By Rev. Charles Yeakel
“Now there are diversities of gifts, but the same Spirit. And there are differences of administrations, but
the same Lord. And there are diversities of operations, but it is the same God which worketh all in all.” (I
Corinthians 12:4-6 KJV)
According to these verses, there are three distinct categories under the heading of spiritual gifts:
1. Motivations – The word “gifts” in verse four comes from the Greek word charismation, which means “motivation.” This refers to the basic inward drive God places in each Christian to express His love.
Romans 12:6-8 gives us a list of these motivations in Christian service.
2. Ministries — The word “administrations” in verse five comes from the Greek word diakonion, which means “ministries” and are the opportunities of Christian service which are open to us for the exercise of our basic motivation.
3.-Manifestations — The word “operations” in verse six is enegema phanerosis, the actual result in the lives of those to whom we minister as determined by the Holy Spirit. This occurs through the nine gifts of the Spirit referred to in 1 Corinthians 12:7-10.
While we may not all be called to the five-fold ministry of Ephesians 4:11 or be used in the nine gifts of 1 Corinthians 12, we all have been given a motivational gift to serve the Lord with.
“For as we have many members in one body, but all the members do not have the same function, so we, being many, are one body in Christ, and individually members of one another Having then gifts differing according to the grace that is given to us, let us use them: if prophecy, let us prophesy in proportion to our faith; or ministry, let us use it in our ministering; he who teaches, in teaching; he who exhorts, in exhortation; he who gives, with liberality; he who leads, with diligence; he who shows mercy, with cheerfulness.” (Romans 12:4-8 NKJV)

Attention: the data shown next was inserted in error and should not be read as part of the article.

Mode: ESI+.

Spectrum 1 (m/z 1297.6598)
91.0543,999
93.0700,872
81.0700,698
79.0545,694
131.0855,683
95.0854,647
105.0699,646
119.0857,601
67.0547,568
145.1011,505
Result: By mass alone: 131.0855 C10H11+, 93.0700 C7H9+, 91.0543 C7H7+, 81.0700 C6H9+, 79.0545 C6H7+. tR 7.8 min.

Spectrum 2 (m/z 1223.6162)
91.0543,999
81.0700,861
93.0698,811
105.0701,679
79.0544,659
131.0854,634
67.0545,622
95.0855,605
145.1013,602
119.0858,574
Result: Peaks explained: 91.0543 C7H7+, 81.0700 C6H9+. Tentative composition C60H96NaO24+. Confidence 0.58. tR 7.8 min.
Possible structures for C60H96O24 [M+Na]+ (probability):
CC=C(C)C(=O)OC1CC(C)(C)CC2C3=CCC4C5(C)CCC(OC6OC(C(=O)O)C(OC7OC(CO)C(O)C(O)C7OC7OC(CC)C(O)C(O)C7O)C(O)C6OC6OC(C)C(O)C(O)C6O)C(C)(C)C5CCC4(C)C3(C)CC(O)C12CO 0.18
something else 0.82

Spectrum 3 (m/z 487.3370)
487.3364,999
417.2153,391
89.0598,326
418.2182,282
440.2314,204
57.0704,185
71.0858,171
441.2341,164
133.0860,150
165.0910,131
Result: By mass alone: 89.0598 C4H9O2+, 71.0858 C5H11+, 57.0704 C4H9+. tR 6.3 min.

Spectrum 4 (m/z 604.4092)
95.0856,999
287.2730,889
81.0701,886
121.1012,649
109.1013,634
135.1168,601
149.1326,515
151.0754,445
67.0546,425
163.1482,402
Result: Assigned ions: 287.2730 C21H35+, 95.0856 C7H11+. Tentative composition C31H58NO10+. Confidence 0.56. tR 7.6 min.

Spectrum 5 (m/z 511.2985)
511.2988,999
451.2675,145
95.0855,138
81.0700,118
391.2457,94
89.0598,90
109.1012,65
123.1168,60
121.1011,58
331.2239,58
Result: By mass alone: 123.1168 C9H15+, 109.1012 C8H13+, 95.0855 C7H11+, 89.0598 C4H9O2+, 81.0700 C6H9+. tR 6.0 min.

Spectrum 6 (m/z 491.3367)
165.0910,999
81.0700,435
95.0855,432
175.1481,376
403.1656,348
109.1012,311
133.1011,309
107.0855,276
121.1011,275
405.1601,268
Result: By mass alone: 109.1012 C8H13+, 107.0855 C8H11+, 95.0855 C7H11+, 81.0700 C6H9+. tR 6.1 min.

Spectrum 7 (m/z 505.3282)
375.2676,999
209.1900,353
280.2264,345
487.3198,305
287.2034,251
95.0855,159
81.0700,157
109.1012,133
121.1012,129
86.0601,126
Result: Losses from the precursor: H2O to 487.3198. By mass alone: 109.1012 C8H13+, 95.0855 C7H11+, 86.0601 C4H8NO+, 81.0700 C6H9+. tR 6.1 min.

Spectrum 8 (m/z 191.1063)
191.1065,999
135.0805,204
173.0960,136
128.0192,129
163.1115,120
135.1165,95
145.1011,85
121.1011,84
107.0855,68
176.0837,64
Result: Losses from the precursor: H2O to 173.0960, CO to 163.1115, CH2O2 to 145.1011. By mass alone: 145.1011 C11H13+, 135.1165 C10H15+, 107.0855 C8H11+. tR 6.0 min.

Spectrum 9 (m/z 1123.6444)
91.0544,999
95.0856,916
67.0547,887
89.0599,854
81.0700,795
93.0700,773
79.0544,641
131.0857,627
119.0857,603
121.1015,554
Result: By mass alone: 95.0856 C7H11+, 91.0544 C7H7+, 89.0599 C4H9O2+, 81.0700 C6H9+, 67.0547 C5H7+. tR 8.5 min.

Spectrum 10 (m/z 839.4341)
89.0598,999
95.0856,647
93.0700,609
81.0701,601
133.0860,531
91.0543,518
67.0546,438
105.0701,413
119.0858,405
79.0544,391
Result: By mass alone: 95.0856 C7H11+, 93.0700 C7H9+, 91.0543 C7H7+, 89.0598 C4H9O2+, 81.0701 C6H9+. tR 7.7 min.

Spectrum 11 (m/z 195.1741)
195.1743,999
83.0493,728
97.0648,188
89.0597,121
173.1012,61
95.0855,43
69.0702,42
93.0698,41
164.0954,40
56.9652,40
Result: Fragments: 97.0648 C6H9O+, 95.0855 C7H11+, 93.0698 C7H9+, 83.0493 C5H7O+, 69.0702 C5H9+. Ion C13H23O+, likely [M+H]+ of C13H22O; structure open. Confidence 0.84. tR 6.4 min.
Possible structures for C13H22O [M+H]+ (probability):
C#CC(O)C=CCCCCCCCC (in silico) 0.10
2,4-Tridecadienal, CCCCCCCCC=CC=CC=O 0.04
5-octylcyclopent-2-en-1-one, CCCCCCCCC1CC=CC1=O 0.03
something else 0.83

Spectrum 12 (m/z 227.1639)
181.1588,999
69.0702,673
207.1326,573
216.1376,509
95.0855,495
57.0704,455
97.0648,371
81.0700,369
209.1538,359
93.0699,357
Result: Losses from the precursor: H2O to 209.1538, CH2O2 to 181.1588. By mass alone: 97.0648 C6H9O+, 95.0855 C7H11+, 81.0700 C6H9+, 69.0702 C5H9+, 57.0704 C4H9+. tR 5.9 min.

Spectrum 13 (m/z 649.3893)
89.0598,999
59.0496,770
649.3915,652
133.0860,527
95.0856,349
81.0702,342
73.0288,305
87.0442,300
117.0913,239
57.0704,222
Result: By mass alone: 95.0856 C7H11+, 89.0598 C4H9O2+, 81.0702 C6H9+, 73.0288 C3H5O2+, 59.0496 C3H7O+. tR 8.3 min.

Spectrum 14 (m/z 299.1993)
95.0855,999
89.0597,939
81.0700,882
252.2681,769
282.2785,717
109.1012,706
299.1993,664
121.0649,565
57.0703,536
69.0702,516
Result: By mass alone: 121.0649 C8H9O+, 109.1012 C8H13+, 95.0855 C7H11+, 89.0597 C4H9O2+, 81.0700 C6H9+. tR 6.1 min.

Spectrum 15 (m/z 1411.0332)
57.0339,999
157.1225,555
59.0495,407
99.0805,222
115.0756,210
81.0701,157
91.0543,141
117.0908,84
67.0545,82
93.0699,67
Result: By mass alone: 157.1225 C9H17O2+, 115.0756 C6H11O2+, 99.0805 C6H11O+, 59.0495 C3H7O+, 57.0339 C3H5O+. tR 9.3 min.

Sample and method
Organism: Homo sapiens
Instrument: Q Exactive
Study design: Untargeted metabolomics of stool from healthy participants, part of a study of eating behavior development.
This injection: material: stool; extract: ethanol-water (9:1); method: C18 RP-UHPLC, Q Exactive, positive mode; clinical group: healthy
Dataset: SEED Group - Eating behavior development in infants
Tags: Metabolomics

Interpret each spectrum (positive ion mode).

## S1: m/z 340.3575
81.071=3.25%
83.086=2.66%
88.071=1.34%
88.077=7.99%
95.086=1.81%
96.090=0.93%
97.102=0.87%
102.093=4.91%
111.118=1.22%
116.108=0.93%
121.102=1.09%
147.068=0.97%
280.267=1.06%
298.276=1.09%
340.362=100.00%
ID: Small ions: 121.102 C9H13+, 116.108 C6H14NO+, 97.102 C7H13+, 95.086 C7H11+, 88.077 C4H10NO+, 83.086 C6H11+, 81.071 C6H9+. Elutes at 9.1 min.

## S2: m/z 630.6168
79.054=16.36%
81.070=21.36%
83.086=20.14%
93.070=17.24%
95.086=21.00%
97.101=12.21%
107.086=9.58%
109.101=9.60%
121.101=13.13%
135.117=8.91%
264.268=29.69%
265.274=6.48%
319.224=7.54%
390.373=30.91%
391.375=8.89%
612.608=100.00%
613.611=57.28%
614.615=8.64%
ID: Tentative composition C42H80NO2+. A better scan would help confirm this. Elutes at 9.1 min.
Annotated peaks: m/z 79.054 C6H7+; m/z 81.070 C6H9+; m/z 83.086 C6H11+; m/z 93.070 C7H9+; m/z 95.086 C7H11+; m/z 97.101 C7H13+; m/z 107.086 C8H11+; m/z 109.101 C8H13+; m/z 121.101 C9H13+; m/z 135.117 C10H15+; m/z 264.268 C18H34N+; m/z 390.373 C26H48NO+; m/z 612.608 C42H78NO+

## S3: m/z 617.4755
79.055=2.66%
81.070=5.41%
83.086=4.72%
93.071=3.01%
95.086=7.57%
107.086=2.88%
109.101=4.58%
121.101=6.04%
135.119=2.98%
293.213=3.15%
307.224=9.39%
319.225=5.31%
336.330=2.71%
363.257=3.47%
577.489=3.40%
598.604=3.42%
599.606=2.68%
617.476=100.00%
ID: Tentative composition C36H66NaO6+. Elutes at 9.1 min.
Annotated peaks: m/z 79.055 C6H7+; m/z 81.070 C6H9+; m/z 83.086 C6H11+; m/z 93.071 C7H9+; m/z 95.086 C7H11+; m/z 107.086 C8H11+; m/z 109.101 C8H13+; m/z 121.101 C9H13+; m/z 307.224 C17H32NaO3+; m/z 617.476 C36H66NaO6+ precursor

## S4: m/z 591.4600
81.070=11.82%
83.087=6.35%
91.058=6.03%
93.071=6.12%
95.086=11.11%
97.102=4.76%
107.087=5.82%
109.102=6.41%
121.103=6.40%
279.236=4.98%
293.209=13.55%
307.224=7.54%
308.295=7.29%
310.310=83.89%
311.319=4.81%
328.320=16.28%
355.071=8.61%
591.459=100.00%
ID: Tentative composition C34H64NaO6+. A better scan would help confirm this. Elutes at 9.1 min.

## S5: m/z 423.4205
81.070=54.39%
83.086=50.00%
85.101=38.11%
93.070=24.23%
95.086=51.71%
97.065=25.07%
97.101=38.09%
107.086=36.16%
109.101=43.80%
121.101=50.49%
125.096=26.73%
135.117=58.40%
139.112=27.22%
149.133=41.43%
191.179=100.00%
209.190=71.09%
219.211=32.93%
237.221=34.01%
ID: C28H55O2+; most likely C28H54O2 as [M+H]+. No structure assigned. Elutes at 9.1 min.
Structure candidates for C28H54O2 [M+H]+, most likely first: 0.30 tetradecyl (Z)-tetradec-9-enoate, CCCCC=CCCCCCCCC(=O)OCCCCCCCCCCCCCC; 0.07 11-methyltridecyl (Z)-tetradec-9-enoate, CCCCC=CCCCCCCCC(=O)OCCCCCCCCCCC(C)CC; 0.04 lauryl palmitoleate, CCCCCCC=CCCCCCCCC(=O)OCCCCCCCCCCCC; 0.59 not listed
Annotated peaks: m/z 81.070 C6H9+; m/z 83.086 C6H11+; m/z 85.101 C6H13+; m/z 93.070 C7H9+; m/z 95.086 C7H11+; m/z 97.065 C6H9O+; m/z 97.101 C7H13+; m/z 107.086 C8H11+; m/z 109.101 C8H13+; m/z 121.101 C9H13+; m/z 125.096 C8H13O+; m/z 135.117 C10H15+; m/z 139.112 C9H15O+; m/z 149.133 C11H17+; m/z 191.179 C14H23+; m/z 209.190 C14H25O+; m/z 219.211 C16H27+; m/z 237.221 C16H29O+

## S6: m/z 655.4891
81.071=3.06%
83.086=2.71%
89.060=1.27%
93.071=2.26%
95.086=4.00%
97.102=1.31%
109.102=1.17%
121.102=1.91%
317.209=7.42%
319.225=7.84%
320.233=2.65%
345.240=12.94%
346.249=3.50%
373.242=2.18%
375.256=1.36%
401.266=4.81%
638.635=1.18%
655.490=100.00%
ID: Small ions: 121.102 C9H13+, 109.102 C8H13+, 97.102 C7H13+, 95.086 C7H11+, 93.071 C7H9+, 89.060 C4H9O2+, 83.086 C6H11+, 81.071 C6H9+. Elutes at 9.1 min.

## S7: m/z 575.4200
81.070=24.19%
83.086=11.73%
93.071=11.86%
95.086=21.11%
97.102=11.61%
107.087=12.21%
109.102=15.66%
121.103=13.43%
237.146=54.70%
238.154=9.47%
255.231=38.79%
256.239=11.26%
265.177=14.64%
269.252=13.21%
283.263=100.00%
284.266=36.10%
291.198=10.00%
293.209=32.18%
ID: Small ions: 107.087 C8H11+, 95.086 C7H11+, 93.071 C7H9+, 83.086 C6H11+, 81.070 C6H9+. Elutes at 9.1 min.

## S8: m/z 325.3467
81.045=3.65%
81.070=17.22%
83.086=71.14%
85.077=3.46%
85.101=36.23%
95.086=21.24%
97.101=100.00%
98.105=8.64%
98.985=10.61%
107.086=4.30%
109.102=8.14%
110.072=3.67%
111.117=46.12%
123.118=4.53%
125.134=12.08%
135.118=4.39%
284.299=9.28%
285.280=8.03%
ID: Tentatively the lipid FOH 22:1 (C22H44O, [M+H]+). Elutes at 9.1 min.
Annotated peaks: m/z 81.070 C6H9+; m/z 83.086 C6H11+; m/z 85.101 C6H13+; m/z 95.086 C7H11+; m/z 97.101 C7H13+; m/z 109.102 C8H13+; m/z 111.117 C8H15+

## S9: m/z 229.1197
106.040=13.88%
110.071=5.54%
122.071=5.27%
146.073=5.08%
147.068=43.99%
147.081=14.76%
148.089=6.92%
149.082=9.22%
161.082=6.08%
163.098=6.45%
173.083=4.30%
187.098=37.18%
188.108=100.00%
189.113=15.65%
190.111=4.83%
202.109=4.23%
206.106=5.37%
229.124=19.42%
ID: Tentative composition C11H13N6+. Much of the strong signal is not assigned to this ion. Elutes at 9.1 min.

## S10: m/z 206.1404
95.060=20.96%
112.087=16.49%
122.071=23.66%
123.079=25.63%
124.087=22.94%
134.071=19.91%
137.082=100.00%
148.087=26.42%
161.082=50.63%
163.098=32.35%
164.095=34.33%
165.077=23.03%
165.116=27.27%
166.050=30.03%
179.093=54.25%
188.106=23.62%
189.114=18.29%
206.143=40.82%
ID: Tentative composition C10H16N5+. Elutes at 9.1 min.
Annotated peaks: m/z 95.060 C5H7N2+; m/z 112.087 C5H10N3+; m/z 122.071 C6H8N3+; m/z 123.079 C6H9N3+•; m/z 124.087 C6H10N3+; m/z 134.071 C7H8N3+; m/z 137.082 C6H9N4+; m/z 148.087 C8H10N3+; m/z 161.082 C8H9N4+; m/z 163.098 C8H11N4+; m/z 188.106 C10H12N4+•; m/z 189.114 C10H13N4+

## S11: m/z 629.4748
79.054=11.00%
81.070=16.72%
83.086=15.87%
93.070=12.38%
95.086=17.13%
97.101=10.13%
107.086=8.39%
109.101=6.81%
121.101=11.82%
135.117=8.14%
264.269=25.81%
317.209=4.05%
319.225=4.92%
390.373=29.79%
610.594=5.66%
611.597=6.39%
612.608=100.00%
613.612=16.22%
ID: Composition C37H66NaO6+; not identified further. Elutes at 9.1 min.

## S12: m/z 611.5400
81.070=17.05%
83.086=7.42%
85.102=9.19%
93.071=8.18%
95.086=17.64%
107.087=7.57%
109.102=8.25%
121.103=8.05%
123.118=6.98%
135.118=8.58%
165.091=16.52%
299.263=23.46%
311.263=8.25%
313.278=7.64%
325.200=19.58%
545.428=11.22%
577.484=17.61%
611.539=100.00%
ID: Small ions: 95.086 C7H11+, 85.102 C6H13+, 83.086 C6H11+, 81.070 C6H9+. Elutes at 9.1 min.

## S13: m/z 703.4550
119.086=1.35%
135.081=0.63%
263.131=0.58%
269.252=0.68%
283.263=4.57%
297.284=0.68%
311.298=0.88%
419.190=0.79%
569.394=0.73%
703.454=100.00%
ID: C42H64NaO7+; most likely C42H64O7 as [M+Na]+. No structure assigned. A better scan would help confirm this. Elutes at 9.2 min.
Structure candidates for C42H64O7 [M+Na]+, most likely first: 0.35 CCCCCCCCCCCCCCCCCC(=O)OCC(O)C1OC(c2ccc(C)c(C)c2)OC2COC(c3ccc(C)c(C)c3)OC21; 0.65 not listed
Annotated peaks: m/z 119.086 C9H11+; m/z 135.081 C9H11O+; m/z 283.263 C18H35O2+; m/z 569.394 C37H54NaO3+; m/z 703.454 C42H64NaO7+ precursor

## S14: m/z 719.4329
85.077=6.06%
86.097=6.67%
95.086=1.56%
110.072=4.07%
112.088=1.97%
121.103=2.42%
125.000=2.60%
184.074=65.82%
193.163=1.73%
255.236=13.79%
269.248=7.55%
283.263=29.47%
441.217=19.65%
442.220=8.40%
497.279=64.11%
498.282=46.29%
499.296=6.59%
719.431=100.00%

Each motivational gift is designed to build up the body of Christ. One complements the other. All are needed in each body of believers in order to function in good spiritual health.
Seven basic motivations are listed:
• Prophesying — a perceiver; one who looks after spiritual needs.
• Serving or ministering — one who meets practical needs.
• Teaching — one who searches out and validates truth, meeting mental needs.
• Exhorting — encourages personal progress, meets psychological needs.
• Giving — shares material assistance, keeps specific needs provided for.
• Leading — gives leadership and direction, meets functional needs, keeps us organized and increases our vision.
• Showing mercy — providing personal and emotional support, keeps us in right attitudes and relationships.
This is not to say that a “teacher” should not be a “giver” or a “server” does not need to “show mercy.” But, I believe, that we each have one basic motivational gift and we are to recognize and develop it. We are to not neglect that gift (1 Timothy 4:14), but are exhorted to stir it up (2 Timothy 1:6).
This explains why some excel in certain areas of giftedness and others do not. Knowing each other’s motivation unifies the body of Christ. Knowing our own gift allows us to be sensitive to others who do not function through our motivational gift, thereby reducing jealousy, bickering, and criticism.
Every Christian is gifted in one of the seven categories listed above. Find the basic motivational gift that God has given you and develop it! Recognize and respect the different motivations of others. We are laborers together with God.
The above article, “Understanding Your Spiritual Gift” is written by Rick A. Hughes. The article was excerpted from Oklahoma Beacon.
The material is copyrighted and should not be reprinted under any other name or author. However, this material may be freely used for personal study or research purposes.